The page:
Living with hyperinsulinism

Trevor and his wife were delighted when their first child, a baby girl, arrived safely after a perfectly normal pregnancy in July 2007.

But the night they got her home, it became apparent that something was wrong.

“She wasn’t feeding well, she was cold and quite lethargic - we had no idea what the problem was,” says Trevor.

The couple, who live on the Northern Ireland coast, took little Ellie to their local hospital where she started having seizures. Tests revealed her blood sugar levels were dangerously low. Her condition deteriorated rapidly – she stopped breathing and, after being ventilated, she was rushed to the nearest regional hospital.

The doctors told Trevor and his wife that they suspected hyperinsulinism (HI) and they wanted to consult Dr Hussain at Great Ormond Street Hospital.

“We had never heard of the condition,” says Trevor. “No-one in the family has blood sugar problems and we got on the internet to try and find out more about it.”

Confirming the diagnosis

Ellie was flown to GOSH by air ambulance to begin her treatment under the HI team at GOSH. To confirm her diagnosis, she had a number of investigations at GOSH and a PET (18-F Dopa Positron Emission Tomogragraphy) scan.

“It was incredibly daunting - we knew of GOSH, but you never imagine that your child might need to go there,” says Trevor.

After more tests to confirm Ellie’s diagnosis, the GOSH team told Trevor and his wife that their daughter had diffuse hyperinsulinism, a rare form of the condition with an incidence of only one in 35,000, and that it was especially hard to treat.

It meant that her whole pancreas, the organ involved in producing insulin to regulate the body’s blood sugar levels, was diseased. Ellie’s pancreas was pumping out insulin continually, resulting in dangerously low blood sugar levels. Normally the pancreas is able to carefully regulate the production of insulin, releasing it only when blood sugar levels are high, resulting in stable blood sugar levels.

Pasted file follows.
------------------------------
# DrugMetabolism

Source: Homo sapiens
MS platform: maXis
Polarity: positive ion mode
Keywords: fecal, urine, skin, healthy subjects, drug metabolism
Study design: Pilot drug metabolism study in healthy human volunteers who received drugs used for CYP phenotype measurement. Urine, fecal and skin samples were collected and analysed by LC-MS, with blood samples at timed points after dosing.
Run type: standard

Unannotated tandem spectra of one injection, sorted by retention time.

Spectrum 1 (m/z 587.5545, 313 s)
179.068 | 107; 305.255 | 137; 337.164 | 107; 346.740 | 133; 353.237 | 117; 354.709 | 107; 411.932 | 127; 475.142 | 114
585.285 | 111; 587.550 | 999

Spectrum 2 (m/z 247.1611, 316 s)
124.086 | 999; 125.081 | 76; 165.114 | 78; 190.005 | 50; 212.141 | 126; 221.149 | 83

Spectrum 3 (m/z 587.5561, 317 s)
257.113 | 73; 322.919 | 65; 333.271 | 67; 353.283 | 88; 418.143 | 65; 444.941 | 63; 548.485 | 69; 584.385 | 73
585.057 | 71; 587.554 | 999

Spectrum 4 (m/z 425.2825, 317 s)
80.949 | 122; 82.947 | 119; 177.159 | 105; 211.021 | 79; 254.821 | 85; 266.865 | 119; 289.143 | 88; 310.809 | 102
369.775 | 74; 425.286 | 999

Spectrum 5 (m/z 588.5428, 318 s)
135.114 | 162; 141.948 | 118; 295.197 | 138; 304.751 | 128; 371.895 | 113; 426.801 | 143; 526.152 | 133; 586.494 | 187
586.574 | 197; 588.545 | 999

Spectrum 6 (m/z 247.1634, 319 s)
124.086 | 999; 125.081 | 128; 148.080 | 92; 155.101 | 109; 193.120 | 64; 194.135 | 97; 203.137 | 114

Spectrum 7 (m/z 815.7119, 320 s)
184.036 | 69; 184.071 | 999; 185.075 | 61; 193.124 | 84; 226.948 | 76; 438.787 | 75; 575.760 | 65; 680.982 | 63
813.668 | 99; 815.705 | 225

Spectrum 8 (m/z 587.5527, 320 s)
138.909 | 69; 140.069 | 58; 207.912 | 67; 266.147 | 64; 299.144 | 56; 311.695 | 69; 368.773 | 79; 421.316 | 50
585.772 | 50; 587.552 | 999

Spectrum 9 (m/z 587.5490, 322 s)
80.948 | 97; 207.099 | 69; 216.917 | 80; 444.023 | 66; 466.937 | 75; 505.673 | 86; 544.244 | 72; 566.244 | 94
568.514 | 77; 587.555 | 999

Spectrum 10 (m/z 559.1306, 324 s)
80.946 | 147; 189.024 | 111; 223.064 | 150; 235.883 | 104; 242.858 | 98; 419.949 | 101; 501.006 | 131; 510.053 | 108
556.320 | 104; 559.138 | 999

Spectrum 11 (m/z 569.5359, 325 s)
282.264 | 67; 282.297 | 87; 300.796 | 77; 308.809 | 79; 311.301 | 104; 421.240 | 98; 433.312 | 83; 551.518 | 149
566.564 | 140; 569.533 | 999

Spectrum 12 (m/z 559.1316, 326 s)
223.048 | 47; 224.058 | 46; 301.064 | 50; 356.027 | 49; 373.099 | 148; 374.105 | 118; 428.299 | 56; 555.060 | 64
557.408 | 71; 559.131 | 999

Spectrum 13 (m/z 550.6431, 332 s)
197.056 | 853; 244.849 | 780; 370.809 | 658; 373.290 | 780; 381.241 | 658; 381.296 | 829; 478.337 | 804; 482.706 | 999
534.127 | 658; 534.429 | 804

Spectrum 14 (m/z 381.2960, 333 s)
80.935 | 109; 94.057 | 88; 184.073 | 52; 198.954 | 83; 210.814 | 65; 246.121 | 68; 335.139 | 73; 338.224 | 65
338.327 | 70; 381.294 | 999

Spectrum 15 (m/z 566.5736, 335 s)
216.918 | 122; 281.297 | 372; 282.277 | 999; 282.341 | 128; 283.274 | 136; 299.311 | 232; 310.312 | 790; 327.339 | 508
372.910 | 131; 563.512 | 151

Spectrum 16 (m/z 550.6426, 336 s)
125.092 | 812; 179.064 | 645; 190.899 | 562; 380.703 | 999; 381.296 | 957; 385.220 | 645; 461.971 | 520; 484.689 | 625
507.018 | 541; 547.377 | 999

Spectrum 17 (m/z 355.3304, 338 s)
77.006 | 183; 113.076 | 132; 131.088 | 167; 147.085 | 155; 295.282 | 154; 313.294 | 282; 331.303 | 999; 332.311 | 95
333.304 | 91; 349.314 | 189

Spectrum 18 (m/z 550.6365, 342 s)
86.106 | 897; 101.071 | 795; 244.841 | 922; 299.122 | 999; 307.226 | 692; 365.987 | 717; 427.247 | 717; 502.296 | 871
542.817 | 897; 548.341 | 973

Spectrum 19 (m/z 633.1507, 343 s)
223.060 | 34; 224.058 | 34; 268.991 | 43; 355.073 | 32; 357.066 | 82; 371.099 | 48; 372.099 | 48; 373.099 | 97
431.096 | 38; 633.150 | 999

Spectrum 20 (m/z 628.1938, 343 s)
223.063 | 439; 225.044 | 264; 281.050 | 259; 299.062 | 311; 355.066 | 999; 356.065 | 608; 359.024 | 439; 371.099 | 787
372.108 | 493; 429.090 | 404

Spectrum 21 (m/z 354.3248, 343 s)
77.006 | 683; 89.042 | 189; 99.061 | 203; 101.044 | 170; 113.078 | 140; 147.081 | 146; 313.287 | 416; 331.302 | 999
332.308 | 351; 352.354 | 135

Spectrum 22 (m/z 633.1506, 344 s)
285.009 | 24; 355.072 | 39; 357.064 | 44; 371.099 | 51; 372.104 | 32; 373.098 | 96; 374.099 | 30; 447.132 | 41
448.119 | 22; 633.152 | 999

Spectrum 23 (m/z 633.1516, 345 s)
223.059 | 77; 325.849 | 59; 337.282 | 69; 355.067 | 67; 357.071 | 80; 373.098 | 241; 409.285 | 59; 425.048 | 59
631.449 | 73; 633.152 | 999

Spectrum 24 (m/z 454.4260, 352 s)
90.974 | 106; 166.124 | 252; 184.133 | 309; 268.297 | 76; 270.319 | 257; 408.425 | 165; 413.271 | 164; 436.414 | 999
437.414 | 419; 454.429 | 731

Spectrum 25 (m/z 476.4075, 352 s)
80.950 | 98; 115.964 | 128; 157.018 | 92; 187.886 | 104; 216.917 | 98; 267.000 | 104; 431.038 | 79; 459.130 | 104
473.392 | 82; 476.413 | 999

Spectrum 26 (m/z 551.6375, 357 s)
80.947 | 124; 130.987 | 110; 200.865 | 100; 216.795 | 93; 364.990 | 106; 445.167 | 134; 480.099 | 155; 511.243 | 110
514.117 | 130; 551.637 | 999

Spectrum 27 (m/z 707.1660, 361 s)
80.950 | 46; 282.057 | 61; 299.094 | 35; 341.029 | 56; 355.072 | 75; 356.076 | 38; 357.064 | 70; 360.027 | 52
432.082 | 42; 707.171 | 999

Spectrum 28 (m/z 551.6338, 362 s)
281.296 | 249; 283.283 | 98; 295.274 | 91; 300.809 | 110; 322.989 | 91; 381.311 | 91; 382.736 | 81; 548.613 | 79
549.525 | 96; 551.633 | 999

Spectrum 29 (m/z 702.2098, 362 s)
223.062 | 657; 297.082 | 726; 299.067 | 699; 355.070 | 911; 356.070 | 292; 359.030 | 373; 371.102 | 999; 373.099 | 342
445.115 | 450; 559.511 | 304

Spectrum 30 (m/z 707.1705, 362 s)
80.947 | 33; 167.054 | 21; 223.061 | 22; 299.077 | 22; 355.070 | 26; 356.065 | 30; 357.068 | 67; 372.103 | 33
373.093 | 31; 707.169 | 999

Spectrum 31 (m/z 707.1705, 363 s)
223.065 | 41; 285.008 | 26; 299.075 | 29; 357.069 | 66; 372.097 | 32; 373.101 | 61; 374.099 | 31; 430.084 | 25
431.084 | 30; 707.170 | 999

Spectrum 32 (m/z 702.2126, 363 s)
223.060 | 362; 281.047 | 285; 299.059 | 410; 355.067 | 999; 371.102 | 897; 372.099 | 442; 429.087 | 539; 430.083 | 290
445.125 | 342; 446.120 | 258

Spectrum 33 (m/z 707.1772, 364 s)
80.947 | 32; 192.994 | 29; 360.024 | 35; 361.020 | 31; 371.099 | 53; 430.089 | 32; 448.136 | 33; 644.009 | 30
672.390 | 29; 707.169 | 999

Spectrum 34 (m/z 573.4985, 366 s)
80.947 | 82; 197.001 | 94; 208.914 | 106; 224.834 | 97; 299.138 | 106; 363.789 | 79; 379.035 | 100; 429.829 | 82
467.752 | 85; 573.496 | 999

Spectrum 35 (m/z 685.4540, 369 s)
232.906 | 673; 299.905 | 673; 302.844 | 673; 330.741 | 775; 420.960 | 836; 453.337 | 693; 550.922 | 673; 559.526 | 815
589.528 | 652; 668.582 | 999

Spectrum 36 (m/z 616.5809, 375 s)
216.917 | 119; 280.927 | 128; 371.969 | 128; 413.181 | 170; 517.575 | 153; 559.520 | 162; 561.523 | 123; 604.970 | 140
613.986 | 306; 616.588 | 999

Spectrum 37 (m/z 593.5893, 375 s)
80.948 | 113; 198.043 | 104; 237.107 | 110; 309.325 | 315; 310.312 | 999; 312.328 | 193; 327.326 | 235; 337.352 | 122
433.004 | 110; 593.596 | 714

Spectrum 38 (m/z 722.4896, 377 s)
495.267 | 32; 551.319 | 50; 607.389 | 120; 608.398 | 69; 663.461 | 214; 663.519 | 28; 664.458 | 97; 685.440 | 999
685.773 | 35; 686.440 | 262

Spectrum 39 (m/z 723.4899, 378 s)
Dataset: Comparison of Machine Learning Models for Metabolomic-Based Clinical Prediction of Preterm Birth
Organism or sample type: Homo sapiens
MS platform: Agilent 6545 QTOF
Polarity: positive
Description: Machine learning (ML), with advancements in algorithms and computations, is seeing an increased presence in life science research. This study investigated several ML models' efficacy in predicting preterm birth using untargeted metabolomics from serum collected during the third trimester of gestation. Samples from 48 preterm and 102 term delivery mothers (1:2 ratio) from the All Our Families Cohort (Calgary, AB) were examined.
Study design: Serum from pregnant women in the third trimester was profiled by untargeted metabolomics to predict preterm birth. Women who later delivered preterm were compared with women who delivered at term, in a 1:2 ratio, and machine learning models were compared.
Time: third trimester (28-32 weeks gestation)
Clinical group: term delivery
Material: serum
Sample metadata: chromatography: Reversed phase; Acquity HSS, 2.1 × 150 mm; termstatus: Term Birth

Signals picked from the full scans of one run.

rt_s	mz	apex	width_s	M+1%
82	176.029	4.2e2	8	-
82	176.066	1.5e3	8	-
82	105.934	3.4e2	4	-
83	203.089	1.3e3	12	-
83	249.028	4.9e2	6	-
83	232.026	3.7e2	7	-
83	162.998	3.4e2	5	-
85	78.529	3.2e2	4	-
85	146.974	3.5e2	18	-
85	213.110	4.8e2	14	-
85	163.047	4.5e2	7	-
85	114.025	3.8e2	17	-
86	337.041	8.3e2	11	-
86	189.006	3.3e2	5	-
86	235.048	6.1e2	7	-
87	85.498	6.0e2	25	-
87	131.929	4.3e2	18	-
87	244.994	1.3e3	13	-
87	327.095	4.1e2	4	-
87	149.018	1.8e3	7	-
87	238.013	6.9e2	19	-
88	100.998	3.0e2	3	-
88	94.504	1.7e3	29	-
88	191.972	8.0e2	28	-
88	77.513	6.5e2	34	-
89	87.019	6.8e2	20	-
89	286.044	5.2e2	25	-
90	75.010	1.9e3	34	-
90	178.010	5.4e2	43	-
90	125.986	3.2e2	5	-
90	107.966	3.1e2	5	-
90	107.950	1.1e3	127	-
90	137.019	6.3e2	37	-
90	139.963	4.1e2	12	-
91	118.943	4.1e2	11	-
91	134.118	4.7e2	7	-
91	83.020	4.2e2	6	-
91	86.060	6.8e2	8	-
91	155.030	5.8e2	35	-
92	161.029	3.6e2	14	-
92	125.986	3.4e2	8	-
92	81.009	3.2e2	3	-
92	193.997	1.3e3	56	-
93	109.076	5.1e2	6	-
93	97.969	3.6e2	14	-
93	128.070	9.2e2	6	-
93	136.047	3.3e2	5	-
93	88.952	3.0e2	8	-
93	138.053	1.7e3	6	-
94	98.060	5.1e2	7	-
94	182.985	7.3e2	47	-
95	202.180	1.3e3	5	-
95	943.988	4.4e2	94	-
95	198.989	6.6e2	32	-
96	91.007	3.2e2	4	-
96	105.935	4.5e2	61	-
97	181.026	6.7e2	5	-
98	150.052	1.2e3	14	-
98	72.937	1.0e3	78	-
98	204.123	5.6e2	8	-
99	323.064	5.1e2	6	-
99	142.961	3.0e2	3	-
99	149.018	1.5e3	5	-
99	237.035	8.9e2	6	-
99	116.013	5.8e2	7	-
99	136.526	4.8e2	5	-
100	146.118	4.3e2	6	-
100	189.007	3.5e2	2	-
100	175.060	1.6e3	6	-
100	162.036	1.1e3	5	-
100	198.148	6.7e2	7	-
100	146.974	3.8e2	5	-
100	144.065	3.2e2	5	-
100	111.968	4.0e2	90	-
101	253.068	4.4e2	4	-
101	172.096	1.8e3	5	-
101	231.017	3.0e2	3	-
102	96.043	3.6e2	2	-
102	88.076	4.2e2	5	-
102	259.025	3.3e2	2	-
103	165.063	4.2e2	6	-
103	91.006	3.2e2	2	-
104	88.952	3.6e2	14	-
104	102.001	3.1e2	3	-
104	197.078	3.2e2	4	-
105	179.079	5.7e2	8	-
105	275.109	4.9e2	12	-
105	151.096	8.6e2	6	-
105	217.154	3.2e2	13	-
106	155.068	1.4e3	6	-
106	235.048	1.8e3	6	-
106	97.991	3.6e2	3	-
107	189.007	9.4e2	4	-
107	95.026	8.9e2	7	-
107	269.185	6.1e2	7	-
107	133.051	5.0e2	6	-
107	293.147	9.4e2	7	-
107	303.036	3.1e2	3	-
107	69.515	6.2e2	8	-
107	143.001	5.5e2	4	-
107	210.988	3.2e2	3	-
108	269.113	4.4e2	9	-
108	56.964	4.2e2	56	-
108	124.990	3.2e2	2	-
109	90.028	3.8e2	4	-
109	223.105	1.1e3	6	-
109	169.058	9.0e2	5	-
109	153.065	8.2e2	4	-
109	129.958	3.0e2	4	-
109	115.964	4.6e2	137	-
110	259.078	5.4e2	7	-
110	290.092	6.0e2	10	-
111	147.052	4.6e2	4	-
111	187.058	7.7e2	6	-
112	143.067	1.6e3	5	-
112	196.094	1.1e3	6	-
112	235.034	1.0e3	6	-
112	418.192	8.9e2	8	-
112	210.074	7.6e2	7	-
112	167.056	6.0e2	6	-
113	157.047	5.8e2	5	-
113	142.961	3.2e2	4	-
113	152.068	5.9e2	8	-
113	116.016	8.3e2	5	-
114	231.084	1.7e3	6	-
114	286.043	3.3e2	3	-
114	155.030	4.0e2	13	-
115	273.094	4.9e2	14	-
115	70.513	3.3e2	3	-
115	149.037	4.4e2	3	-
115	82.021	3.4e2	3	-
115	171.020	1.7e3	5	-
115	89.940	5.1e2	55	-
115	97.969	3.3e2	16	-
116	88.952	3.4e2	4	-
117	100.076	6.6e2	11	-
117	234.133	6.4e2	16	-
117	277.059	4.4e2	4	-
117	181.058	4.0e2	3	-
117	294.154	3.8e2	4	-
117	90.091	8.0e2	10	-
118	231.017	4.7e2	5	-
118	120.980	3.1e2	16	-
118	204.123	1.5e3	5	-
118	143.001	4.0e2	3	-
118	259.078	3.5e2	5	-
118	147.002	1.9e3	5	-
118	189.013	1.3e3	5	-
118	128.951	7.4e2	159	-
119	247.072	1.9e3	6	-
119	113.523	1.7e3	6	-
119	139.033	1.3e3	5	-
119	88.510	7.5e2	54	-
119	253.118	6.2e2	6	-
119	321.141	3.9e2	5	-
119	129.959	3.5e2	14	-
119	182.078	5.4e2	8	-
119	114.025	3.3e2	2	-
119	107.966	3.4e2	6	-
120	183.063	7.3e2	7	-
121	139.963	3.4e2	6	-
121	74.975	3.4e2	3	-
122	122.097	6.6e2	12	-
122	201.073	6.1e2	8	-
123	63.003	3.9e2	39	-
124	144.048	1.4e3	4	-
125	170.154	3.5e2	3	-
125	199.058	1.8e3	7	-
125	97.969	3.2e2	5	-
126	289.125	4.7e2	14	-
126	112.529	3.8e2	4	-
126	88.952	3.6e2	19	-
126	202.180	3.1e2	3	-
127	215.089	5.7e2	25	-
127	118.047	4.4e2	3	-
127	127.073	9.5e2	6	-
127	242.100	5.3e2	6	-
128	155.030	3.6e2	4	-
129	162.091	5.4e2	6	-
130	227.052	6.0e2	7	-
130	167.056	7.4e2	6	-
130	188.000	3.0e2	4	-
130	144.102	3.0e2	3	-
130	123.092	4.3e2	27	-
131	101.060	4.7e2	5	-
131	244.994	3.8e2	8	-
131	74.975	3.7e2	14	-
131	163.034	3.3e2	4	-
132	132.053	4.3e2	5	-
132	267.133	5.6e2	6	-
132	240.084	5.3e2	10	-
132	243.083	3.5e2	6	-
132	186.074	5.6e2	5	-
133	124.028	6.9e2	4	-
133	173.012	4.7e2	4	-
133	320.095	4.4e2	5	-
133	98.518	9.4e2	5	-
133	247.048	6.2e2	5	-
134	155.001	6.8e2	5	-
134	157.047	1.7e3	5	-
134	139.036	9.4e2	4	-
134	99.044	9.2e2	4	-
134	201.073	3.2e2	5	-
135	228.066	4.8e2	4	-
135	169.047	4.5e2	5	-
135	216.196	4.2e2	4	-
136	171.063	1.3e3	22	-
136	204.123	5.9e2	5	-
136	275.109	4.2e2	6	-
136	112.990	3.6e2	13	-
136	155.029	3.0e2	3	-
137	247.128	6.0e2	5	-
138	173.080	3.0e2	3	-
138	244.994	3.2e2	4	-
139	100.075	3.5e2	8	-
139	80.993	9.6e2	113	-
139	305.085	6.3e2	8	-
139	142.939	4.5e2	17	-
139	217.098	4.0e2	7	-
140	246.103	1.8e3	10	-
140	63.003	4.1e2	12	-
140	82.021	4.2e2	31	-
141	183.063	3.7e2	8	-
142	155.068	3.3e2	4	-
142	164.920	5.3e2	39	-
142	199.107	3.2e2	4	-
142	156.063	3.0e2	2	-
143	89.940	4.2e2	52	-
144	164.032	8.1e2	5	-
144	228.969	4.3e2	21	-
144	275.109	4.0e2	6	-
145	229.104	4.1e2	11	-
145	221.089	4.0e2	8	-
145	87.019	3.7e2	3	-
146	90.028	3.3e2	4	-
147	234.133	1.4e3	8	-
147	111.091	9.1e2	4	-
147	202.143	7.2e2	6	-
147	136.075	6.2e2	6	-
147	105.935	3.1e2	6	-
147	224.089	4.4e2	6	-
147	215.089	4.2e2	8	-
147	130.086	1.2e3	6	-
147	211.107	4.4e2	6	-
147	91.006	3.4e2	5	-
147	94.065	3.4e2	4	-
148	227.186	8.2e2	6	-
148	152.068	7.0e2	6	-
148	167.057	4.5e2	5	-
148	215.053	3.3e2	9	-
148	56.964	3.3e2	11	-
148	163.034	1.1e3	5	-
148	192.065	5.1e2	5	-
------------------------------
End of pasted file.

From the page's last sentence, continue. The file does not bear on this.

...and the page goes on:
At GOSH, the team’s priority was to stabilise Ellie’s condition before planning the next stage of treatment.

“It was very frustrating - one type of medication would seem to work for 48 hours, then its effect was revoked. But the GOSH team really understood the condition, they knew how to keep Ellie clinically well. Her lifeline was intravenous fluids with a very high concentration of dextrose (sugar),” says Trevor.

Keyhole surgery

The GOSH team then dropped a bombshell - they proposed to Trevor and his wife that the best way forward would be to remove most of Ellie’s pancreas.

“It came as a shock - you don’t like to think of something being removed from your baby’s body but we knew it would give her the best chance,” says Trevor.

“The surgeon explained beforehand that Ellie was only the 12th person in the world to have this procedure. It was carried out by keyhole surgery which was great from a cosmetic point of view, and they managed to remove 98 per cent of her pancreas.”

Meanwhile, Ellie’s condition meant she was also suffering from a continual problem with vomiting. She was being sick up to eight times a day and the couple had to learn how to pass a naso-gastric tube simply to feed their daughter.

Heading home

“It was all a huge learning curve” says Trevor. “By November we were able to go home and even though we had been through so much, little did we know then that it was just the start of our journey.”

At home, the couple tried to make life as normal as possible.

“It was hard work though,” says Trevor. “We went through long nights with Ellie screaming She was still being sick and she often pulled out her naso-gastric tube which was really stressful.